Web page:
Microsoft wants the Australian government to close loopholes in proposed data sharing-and-release legislation that it believes could be used to shut down or limit access to data without explanation. The software giant used a submission [pdf] to a Prime Minister & Cabinet-led consultation to outline concerns that data could be too easily withheld or not offered in the first place, despite assertions that "much of the Australian government's data is not personal or sensitive". Microsoft suggested that Australian laws should, in part, mimic the EU's reuse of public sector information directive, which requires agencies to explain why they deny access to data. "We note that the proposed process for sharing data does not appear to require Commonwealth data custodians to provide an explanation either when denying a data access request, or if they decide not to provide open access to data in the first instance," Microsoft said. "[We] suggest that the bill require data custodians to provide such an explanation.
During his first official visit to Australia, Microsoft CEO Satya Nadella revealed how the company will be working with a range of local organisations to push the next stage of Australia's investment into artificial intelligence [AI]. Among the world's first users of Microsoft's new high performance virtual and intelligent machines are the Australian Government, Cricket Australia, and Webjet. Microsoft will deliver cloud services to Australian developers that will underpin the next generation of intelligent apps. This comes as the largest Windows 10 deployment in the Asia-Pacific region, and will help companies around Australia generate deeper customer insights and learnings. Speaking at a technology developer's conference in Sydney on Wednesday, Nadella said the new intelligent technology to be deployed by Microsoft and will allow human-like interactions with complex business systems.
Following a successful listing on the Australian Securities Exchange (ASX) on November 17 with a market capitalisation of AU$23 million, conversational commerce company Flamingo is now looking at Australia as a key market, with online lending marketplace DirectMoney being announced as its first local client. Born in Australia and based in the US, Flamingo is a software-as-a-service (SaaS) company that provides an "intelligent guided selling platform" to help financial services firms address the problem of low online sales conversion rates. Currently, the average online quote-to-sales conversion rate in the US insurance industry sits between 1 and 3 percent, compared to 20 to 60 percent conversion in call centres. "The reason for this is that buying products online such as financial services is enormously complicated and customers have a large tendency to abandon doing things online and eventually will go to a call centre or to a broker," Flamingo founder and CEO Dr Catriona Wallace said at a media and investor meeting last Wednesday. "One of our large US clients report that within the first 90 days that a new customer comes on board, 80 percent of those customers will call the call centre four to five times because they don't understand what they've bought.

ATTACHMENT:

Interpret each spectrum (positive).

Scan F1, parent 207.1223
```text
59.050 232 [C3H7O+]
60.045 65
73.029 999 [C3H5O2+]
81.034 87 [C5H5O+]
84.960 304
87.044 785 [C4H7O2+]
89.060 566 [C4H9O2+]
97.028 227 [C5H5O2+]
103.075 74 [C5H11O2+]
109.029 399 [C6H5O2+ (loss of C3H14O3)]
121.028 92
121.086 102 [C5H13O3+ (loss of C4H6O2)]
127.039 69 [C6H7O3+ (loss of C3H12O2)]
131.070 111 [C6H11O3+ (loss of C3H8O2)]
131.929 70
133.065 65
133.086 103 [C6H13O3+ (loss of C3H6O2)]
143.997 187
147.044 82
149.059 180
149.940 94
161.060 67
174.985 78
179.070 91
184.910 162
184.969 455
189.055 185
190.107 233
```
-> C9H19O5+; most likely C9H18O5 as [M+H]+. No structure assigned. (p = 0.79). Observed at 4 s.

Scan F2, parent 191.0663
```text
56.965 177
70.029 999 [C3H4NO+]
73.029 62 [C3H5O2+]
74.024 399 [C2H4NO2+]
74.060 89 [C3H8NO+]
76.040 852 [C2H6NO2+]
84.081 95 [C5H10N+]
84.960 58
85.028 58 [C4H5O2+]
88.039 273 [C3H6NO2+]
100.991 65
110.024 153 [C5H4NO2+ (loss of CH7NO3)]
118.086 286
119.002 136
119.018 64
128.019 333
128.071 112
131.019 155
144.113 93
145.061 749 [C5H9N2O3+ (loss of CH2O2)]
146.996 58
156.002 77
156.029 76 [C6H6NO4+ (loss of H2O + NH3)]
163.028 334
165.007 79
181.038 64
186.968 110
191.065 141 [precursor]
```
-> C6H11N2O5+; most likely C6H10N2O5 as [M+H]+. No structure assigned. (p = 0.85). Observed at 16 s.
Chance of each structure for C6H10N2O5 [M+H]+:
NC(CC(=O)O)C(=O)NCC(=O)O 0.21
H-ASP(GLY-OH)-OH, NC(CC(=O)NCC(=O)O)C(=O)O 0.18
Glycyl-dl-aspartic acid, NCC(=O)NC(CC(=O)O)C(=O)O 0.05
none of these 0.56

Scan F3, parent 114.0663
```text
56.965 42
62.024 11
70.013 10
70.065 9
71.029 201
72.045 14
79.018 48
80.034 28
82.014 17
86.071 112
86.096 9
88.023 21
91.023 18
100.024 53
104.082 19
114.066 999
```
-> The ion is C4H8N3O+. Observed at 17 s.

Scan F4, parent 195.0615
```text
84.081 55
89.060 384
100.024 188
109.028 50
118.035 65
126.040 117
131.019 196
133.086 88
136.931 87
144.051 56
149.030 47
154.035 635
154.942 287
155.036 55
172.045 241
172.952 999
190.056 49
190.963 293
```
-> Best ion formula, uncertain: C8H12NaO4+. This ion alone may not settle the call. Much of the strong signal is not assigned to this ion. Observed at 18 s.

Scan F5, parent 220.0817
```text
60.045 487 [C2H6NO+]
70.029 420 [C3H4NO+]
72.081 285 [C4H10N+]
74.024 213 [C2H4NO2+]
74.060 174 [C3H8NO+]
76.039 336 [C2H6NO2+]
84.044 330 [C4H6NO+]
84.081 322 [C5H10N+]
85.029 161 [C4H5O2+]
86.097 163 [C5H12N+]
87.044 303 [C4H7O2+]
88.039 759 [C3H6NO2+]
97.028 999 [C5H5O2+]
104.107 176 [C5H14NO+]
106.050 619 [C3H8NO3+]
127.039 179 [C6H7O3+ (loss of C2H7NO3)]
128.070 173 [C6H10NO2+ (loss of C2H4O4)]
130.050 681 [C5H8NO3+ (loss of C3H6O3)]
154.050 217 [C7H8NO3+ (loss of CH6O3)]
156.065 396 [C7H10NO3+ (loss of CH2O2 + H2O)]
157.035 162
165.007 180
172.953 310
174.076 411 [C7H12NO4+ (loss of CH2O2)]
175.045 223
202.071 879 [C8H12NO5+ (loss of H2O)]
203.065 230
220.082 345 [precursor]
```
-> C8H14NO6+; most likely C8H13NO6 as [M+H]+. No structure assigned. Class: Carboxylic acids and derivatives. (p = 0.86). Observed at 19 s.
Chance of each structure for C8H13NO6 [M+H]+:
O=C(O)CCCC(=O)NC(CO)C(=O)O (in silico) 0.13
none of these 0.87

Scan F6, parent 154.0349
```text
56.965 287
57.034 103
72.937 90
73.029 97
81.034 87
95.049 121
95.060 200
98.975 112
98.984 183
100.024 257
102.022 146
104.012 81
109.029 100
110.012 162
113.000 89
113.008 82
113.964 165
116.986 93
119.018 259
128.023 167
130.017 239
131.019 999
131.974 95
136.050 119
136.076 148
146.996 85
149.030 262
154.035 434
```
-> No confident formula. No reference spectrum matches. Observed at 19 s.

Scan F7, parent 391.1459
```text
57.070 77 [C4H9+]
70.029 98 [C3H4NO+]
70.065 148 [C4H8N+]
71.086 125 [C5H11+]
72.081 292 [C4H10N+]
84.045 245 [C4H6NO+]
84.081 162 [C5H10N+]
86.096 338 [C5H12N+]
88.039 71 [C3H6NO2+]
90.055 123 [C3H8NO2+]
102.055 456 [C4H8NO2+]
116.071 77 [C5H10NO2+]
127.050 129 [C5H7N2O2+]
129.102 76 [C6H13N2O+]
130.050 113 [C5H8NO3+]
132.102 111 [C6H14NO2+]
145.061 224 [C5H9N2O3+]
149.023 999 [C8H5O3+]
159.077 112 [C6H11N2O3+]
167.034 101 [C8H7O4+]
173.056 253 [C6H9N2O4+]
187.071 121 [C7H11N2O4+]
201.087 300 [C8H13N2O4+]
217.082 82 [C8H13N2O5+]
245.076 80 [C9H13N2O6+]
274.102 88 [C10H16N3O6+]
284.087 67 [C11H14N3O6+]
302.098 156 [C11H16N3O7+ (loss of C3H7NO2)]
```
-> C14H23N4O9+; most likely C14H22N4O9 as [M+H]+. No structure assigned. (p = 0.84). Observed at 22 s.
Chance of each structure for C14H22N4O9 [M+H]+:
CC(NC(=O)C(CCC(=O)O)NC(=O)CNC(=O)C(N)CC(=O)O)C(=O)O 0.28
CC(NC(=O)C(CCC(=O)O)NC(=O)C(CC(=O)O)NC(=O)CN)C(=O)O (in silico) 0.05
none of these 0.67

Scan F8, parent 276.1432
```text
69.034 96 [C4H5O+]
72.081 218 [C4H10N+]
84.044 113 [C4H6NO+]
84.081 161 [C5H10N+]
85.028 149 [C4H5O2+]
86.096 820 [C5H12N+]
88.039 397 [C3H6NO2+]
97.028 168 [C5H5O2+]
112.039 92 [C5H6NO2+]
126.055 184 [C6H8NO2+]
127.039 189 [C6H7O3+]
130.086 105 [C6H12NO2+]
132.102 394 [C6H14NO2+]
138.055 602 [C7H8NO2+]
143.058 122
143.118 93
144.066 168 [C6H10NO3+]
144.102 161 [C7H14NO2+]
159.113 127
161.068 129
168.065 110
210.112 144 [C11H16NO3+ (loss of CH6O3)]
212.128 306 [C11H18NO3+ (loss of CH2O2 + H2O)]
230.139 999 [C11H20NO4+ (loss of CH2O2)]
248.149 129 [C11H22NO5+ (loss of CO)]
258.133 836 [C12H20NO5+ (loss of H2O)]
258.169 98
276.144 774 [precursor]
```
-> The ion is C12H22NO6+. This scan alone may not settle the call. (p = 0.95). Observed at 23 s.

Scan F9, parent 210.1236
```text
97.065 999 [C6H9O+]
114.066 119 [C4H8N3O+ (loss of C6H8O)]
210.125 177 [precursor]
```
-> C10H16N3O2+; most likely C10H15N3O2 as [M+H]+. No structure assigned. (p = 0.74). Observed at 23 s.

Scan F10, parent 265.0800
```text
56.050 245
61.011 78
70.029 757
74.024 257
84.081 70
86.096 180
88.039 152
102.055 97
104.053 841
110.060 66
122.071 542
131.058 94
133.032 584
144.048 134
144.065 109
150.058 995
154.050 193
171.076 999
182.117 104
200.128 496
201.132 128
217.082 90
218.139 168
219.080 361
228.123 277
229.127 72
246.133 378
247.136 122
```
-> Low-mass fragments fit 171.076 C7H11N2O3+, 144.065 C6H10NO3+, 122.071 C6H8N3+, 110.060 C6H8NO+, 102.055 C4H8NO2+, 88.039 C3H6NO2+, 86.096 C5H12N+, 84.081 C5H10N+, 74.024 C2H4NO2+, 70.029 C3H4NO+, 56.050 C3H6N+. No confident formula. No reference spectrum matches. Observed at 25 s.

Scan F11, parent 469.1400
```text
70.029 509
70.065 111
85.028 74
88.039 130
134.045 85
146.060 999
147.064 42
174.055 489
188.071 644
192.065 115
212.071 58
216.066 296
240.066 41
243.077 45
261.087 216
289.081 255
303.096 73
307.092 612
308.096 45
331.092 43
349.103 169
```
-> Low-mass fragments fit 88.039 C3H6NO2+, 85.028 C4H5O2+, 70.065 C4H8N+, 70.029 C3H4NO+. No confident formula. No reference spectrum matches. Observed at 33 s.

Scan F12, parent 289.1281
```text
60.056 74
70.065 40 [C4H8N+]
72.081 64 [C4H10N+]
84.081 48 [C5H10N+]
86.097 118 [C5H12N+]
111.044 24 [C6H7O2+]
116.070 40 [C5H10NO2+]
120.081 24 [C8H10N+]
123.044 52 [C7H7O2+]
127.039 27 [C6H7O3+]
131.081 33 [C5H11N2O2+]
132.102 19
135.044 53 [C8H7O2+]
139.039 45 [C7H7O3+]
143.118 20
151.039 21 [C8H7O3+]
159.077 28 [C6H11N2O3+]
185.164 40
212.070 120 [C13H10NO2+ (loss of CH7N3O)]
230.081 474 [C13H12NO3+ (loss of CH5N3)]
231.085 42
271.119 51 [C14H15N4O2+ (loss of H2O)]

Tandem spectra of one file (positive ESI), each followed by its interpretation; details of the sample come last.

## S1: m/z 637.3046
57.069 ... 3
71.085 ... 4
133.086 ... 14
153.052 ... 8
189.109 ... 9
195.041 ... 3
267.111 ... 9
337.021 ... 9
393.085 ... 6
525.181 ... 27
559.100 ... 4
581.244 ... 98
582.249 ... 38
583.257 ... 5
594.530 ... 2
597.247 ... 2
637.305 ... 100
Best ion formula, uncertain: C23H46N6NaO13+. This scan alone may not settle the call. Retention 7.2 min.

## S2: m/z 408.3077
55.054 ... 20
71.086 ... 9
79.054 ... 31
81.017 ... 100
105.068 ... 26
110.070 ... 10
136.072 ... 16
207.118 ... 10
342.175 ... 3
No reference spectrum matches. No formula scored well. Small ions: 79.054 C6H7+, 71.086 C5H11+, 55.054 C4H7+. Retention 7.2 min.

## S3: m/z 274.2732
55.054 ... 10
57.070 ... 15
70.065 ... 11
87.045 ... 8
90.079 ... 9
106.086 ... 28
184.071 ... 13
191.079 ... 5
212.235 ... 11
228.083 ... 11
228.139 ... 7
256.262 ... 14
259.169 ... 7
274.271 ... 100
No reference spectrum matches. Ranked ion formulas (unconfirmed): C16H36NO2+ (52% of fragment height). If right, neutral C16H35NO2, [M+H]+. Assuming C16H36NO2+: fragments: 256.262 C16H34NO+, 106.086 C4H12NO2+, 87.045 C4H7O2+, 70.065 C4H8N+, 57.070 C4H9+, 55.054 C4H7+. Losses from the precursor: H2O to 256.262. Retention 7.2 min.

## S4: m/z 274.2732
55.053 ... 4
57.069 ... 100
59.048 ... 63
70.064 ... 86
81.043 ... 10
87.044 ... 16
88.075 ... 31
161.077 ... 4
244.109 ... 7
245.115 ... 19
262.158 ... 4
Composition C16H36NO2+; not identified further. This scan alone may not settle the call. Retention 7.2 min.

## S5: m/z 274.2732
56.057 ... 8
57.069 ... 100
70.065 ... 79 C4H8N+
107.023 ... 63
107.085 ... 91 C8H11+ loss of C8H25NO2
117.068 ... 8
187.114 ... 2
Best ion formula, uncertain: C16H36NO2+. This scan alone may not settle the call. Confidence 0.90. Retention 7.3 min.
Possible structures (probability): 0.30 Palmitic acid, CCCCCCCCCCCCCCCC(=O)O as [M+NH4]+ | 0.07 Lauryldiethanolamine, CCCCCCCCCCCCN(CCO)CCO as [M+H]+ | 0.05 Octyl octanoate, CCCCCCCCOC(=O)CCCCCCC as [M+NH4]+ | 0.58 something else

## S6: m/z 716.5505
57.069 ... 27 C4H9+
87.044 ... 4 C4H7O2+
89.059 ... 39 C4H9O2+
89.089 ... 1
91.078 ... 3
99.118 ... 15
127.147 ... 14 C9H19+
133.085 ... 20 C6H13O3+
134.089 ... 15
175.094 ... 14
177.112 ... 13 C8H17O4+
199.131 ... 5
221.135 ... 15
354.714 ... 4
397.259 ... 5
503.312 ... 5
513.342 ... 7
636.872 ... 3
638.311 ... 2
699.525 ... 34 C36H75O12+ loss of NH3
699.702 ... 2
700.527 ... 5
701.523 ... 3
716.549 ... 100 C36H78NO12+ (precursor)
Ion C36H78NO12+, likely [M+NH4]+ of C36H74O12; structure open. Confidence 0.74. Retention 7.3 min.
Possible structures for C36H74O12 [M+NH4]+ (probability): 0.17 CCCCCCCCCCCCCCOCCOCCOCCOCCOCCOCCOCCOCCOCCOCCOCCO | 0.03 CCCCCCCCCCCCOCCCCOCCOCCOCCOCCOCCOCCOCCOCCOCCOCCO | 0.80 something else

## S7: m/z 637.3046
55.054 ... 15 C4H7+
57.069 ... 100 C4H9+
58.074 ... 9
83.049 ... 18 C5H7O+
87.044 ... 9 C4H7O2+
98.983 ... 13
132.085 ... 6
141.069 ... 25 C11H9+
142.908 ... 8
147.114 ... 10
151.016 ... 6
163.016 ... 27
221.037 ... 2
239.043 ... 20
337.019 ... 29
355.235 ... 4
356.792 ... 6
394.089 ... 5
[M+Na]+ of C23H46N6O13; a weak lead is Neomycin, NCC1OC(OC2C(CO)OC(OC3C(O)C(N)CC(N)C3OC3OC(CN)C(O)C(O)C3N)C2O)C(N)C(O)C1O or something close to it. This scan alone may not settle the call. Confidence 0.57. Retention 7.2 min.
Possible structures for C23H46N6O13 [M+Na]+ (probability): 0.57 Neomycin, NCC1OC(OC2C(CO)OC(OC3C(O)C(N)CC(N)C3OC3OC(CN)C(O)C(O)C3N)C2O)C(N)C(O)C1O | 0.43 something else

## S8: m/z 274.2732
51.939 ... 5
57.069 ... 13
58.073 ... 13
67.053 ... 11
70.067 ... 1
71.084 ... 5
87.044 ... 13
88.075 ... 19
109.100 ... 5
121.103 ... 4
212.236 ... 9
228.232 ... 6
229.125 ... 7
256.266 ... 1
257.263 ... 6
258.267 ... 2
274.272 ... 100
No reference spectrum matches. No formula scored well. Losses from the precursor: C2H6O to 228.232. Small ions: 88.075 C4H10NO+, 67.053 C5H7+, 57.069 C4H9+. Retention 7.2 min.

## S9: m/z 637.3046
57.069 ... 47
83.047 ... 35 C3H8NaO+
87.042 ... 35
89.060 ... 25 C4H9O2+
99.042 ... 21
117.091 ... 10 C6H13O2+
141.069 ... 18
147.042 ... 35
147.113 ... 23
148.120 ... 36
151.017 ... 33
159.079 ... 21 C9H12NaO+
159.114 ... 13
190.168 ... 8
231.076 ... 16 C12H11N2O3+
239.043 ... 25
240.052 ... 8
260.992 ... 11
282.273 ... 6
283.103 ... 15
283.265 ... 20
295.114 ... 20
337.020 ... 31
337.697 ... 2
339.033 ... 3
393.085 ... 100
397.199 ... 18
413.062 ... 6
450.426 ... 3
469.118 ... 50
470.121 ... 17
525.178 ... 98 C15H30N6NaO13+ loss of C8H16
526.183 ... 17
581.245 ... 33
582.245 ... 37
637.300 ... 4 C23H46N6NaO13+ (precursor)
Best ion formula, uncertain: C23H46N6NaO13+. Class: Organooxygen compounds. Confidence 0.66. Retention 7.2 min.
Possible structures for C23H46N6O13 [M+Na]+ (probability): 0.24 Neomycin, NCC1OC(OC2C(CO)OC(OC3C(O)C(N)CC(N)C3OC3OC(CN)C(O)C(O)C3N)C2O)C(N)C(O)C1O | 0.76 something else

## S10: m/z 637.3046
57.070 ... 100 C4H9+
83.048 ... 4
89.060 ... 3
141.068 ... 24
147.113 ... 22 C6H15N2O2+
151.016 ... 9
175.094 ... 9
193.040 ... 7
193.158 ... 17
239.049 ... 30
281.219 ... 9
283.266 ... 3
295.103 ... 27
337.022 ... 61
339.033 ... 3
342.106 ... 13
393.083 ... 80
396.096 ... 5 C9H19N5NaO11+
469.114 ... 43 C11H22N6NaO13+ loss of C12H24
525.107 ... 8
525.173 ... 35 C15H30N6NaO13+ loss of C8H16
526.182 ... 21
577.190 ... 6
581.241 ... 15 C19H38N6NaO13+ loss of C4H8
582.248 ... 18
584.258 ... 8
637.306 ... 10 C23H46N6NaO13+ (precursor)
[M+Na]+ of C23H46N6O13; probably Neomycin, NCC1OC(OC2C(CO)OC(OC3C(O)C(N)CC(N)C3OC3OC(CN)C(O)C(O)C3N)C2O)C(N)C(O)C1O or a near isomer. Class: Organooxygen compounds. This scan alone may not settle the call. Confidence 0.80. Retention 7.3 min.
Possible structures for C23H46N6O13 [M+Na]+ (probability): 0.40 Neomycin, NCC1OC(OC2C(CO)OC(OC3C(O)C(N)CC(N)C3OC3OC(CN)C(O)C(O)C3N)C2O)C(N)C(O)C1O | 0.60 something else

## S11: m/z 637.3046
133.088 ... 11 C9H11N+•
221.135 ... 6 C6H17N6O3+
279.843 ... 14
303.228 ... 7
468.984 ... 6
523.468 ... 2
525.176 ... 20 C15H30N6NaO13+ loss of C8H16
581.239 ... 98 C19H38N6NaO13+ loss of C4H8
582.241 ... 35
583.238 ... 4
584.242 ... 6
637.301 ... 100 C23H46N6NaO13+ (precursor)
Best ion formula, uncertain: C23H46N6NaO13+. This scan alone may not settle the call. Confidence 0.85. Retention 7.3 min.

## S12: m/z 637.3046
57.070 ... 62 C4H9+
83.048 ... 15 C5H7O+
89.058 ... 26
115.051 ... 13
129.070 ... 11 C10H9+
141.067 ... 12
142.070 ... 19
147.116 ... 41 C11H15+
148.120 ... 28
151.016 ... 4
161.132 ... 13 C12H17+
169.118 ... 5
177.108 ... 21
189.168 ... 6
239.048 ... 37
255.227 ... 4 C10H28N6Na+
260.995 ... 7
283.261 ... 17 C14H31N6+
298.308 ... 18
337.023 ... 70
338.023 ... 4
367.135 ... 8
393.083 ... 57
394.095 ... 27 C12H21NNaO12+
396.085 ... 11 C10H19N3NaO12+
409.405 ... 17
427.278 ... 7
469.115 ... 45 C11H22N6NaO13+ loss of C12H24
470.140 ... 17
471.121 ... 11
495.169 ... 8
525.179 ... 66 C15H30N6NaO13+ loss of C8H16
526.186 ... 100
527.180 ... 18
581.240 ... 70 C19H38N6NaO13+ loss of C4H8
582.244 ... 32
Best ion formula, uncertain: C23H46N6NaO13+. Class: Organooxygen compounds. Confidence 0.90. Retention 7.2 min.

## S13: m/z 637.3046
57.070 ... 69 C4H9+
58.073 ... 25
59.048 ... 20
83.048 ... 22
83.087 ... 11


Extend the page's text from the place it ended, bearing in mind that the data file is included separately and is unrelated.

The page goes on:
WHEN it comes to following the money, the authorities have their work cut out. Every year, criminals are thought to launder more than 1.5 trillion worldwide. Which is why Australia's financial intelligence agency is turning to AI for help. In Australia, the scale of the problem could amount to some US 4.5 billion annually. There, the task of cracking down on illegally obtained funds falls to the Australian Transaction Reports and Analysis Centre (AUSTRAC).
The New South Wales government has announced signing Microsoft to help it commercialise its data science capabilities, initially focusing on the state's AU$30 billion procurement spend. Big data is transitioning from one of the most hyped and anticipated tech trends of recent years into one of the biggest challenges that IT is now trying to wrestle and harness. We examine the technologies and best practices for taking advantage of big data and provide a look at organizations that are putting it to good use. The NSW Data Analytics Centre (DAC), stood up in August 2015, will work with the local arm of Microsoft to offer data-related products both inside and outside of government, and "turbo-charge" the government's digital and data agenda. Under the arrangement, DAC data scientists are using Microsoft Azure and a range of Azure cognitive services to build a machine learning neural network to categorise how the NSW government's AU$30 billion annual procurement budget is allocated each year.